Copyright © 1999 by M. Jäger
This image was taken by Michael Jäger on 1999 January 6.81. He used a 25.4-cm, Schmidt camera. Exposure time was 10 minutes and the photographic emulsion was hypered TP6415. (Thanks to Gerald Rhemann for permission to use this image. Images by Rhemann, Jäger, and others are located on Rhemann's web site.)
Robert G. Harrington and George O. Abell (Palomar Observatory, California, USA) discovered this comet on a plate taken on 1955 March 22.30, with the 122-cm Schmidt camera during the National Geographic Society-Palomar Sky Survey. The comet was estimated as magnitude 17, and was described as diffuse, with a central condensation, and a tail less than one degree long. The comet was confirmed on photographic plates exposed on March 27.38 and March 30.36. On the latter date, the nucleus was magnitude 19.0 and was surrounded by a faint coma.
Leland E. Cunningham (Leuschner Observatory, Berkeley, California, USA) computed the first orbit which was published on 1955 April 25. It used the three initial Palomar positions and indicated the comet was moving in an elliptical orbit. The perihelion date was given as 1954 December 18, while the orbital period was 7.01 years.
Because of the comet's faintness, it was not followed for a long time during its discvoery apparition. George van Biesbroeck photographed it twice with the 82-inch reflector at McDonald Observatory during the latter half of April. He estimated the magnitude as 19.5 on each occasion, and said the coma was 5 arc seconds across. The comet was last seen on May 18.23 and May 18.32, when Elizabeth Roemer (Lick Observatory) obtained exposures of 120- and 100-minute durations, respectively, with the 36-inch f/5.8 Crossley reflector. She determined the magnitude as 19.2, and said the comet appeared slightly diffuse.
The comet has been seen at every apparition, beginning with its first recovery on 1962 January 26 by Alan McClure. It tends to remain a faint object. Further appearances came in 1962, 1969, 1976, 1983, and 1991.
K. Muraoka took positions from the years 1955-1990 and predicted the comet would next pass perihelion on 1999 January 27.87. Although this was predicted to be a typical apparition, the comet had other plans. The comet was recovered on 1998 July 21 by A. Maury (l'Observatoire de la Côte d'Azur, France). Using the 0.9-m Schmidt reflector and a CCD, he was expecting a comet faintly shining at a magnitude of 21 or 22, but instead detected a comet of magnitude 12.2. This unusual brightness was confirmed the next night by several observers who estimated the visual magnitude as 10.9 to 11.8. The coma was between 1 and 3 arc minutes across. The comet's enhanced brightness continued for many months and observers were reporting total magnitudes of about 11 around the time the comet passed perihelion on 1999 January 27. The coma diameter was then about 3 arc minutes across. The comet slowly faded during February and as March began most visual observers were estimating the magnitude as between 11.5 and 12. The coma was then slightly larger than 2 arc minutes. For most of first half of 1999, the comet continued to maintain its enhanced brightness for visual observers, although it finally dropped below magnitude 12 by the end of March, while the coma diameter had declined to 2 arc minutes. Observations continued throughout April and May. By the middle of the latter month, when previous brightness prediction formulas indicated the comet would be faintly shining at magnitude 19.5, most visual observers were still reporting the comet was between 12.7 and 13.0.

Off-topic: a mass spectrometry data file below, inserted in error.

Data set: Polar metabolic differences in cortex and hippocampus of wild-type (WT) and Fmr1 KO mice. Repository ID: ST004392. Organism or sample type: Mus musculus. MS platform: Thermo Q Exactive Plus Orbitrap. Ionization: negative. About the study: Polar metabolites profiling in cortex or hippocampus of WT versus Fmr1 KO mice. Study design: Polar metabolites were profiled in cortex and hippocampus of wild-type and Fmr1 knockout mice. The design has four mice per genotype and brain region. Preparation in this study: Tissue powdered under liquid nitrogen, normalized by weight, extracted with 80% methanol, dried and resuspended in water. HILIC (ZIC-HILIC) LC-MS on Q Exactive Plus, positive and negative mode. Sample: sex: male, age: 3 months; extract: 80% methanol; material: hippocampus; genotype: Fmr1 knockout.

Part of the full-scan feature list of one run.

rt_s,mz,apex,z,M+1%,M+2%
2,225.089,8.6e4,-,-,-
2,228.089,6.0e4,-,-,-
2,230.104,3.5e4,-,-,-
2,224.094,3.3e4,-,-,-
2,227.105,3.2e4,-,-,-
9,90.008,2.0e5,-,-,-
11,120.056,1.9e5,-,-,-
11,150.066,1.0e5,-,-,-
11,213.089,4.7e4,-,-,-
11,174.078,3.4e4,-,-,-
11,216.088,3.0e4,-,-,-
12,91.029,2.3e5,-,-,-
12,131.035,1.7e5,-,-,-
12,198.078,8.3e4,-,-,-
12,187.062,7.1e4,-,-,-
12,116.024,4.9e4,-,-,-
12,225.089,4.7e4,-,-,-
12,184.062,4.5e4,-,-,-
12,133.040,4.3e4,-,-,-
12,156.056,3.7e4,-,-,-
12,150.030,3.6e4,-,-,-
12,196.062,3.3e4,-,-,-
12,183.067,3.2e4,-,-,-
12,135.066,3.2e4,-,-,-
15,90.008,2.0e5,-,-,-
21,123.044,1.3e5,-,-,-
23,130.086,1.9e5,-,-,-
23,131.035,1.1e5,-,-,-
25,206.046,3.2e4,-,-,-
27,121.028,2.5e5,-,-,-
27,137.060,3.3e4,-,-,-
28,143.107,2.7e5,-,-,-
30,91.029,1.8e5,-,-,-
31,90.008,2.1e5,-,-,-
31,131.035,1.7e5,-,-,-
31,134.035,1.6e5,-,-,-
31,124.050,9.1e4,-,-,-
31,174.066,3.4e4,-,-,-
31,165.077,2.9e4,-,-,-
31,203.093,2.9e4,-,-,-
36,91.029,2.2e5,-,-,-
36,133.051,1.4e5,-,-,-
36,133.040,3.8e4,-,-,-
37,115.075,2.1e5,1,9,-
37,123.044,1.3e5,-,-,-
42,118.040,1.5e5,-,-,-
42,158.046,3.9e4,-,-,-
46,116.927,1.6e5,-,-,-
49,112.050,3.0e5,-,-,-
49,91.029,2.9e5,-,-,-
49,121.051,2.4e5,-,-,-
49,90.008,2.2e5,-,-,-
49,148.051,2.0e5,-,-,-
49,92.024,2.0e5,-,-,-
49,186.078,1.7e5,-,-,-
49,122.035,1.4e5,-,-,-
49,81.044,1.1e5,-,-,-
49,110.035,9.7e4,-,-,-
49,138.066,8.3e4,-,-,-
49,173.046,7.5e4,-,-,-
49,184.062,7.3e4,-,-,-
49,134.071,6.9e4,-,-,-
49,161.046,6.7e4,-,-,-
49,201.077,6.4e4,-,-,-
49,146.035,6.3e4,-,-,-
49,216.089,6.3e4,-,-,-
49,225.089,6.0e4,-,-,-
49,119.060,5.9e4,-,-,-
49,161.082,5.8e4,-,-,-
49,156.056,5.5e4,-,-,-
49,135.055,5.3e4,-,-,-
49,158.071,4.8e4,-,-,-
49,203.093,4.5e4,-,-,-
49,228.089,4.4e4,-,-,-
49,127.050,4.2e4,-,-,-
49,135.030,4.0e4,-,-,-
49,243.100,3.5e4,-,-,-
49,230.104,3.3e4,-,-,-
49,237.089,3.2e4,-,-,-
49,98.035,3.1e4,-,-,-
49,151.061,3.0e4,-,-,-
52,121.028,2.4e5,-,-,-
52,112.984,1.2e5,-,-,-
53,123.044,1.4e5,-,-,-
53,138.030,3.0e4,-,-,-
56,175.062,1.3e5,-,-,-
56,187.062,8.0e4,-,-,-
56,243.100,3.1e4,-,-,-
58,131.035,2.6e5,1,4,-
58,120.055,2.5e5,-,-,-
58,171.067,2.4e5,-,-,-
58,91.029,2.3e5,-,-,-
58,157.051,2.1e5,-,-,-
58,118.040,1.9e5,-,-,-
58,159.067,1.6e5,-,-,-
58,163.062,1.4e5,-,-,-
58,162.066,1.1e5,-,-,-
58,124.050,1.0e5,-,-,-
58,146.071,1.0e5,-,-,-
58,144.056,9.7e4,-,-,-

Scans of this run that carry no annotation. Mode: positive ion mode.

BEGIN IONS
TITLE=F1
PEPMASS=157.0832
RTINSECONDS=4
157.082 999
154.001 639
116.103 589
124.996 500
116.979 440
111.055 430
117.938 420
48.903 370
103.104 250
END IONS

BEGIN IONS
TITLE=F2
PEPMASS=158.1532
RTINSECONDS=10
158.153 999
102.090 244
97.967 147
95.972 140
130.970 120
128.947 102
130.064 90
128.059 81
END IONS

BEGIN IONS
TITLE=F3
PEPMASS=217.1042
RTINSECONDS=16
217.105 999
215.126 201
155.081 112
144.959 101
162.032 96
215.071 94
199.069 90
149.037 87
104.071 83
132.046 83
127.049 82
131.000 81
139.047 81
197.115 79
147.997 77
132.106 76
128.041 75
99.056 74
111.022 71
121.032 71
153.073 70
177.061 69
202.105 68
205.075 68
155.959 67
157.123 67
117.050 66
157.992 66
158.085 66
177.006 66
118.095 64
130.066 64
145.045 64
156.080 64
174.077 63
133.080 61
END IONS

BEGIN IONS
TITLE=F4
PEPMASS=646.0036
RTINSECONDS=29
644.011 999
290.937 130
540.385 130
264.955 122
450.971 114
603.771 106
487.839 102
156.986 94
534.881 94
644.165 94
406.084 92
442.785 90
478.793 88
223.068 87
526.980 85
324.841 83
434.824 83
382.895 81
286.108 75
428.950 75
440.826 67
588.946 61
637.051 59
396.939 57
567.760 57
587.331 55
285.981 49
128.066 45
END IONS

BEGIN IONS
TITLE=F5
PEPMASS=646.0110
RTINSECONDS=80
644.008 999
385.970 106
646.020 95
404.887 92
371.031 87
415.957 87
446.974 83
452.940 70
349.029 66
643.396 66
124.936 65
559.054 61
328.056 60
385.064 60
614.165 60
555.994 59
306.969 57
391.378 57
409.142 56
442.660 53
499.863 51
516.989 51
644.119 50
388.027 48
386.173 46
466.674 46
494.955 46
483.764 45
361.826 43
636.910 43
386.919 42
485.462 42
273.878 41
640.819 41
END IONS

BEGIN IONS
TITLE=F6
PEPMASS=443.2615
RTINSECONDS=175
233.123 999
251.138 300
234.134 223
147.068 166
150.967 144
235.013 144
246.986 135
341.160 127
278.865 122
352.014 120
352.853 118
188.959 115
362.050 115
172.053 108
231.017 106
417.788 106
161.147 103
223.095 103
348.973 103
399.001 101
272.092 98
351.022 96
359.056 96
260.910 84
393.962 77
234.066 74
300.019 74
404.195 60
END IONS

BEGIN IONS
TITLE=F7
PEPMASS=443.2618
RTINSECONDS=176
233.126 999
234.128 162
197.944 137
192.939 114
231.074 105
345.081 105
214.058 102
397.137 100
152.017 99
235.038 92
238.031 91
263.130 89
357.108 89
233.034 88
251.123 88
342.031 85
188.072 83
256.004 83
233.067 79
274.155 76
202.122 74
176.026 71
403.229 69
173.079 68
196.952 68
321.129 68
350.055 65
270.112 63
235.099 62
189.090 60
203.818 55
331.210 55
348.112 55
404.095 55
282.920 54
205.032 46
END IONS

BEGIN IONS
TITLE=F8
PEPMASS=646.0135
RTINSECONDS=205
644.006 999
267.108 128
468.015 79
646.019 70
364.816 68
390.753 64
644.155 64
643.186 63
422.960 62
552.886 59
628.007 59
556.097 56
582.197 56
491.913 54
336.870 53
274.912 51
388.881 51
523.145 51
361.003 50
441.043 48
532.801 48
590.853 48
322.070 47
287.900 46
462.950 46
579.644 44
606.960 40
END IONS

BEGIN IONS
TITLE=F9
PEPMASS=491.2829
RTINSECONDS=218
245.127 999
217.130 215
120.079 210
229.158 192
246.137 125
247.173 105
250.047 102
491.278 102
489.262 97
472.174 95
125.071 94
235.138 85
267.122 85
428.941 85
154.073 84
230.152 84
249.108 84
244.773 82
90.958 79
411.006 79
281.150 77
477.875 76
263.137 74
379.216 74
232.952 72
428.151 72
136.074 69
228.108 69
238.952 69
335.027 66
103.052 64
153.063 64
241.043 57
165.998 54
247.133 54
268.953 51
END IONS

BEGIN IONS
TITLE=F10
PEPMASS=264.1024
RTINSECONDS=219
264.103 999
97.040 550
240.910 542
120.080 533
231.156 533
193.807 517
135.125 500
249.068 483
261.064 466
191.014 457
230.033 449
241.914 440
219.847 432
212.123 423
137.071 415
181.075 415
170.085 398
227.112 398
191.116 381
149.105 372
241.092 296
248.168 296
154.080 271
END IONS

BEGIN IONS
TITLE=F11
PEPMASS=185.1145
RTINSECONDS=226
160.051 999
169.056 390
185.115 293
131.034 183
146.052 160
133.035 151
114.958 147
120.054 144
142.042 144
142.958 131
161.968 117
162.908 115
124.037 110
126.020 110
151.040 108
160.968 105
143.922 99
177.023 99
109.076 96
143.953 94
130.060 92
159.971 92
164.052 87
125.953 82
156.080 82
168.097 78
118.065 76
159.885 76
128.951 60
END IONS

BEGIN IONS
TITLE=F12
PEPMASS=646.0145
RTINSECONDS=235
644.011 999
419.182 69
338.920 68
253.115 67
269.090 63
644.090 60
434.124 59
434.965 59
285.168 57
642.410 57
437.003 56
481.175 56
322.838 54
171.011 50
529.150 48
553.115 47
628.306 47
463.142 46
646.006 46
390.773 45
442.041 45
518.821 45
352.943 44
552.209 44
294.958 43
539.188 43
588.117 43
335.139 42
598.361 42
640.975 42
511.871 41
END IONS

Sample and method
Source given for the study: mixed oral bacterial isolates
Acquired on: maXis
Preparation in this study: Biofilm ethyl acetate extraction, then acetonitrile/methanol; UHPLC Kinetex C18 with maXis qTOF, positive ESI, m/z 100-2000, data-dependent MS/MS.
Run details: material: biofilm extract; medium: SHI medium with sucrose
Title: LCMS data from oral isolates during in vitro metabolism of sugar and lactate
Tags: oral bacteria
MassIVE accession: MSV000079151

Copyright © 1998 by H. Mikuz
This image was taken by Herman Mikuz on 1998 July 24. He used a 36-cm, f/6.8 S-C telescope, V-filter and CCD. Exposure time was 3 minutes. The comet was then undergoing an outburst in brightness and had never been seen at this brightness during previous apparitions.
Copyright © 1999 by Yuichi Chimura
This image was obtained by Yuichi Chimura of Japan on 1998 December 26. It was made using a 0.13-m f/6.1 Takahashi MT-130 and an SBIG ST-7.
Copyright © 1999 by Konrad Horn
This image is a composite of several images obtained by Konrad Horn of Germany during the period of 1999 January 15 to 23, just prior to passing perihelion. North is to the right and the comet's southward motion is plainly illustrated.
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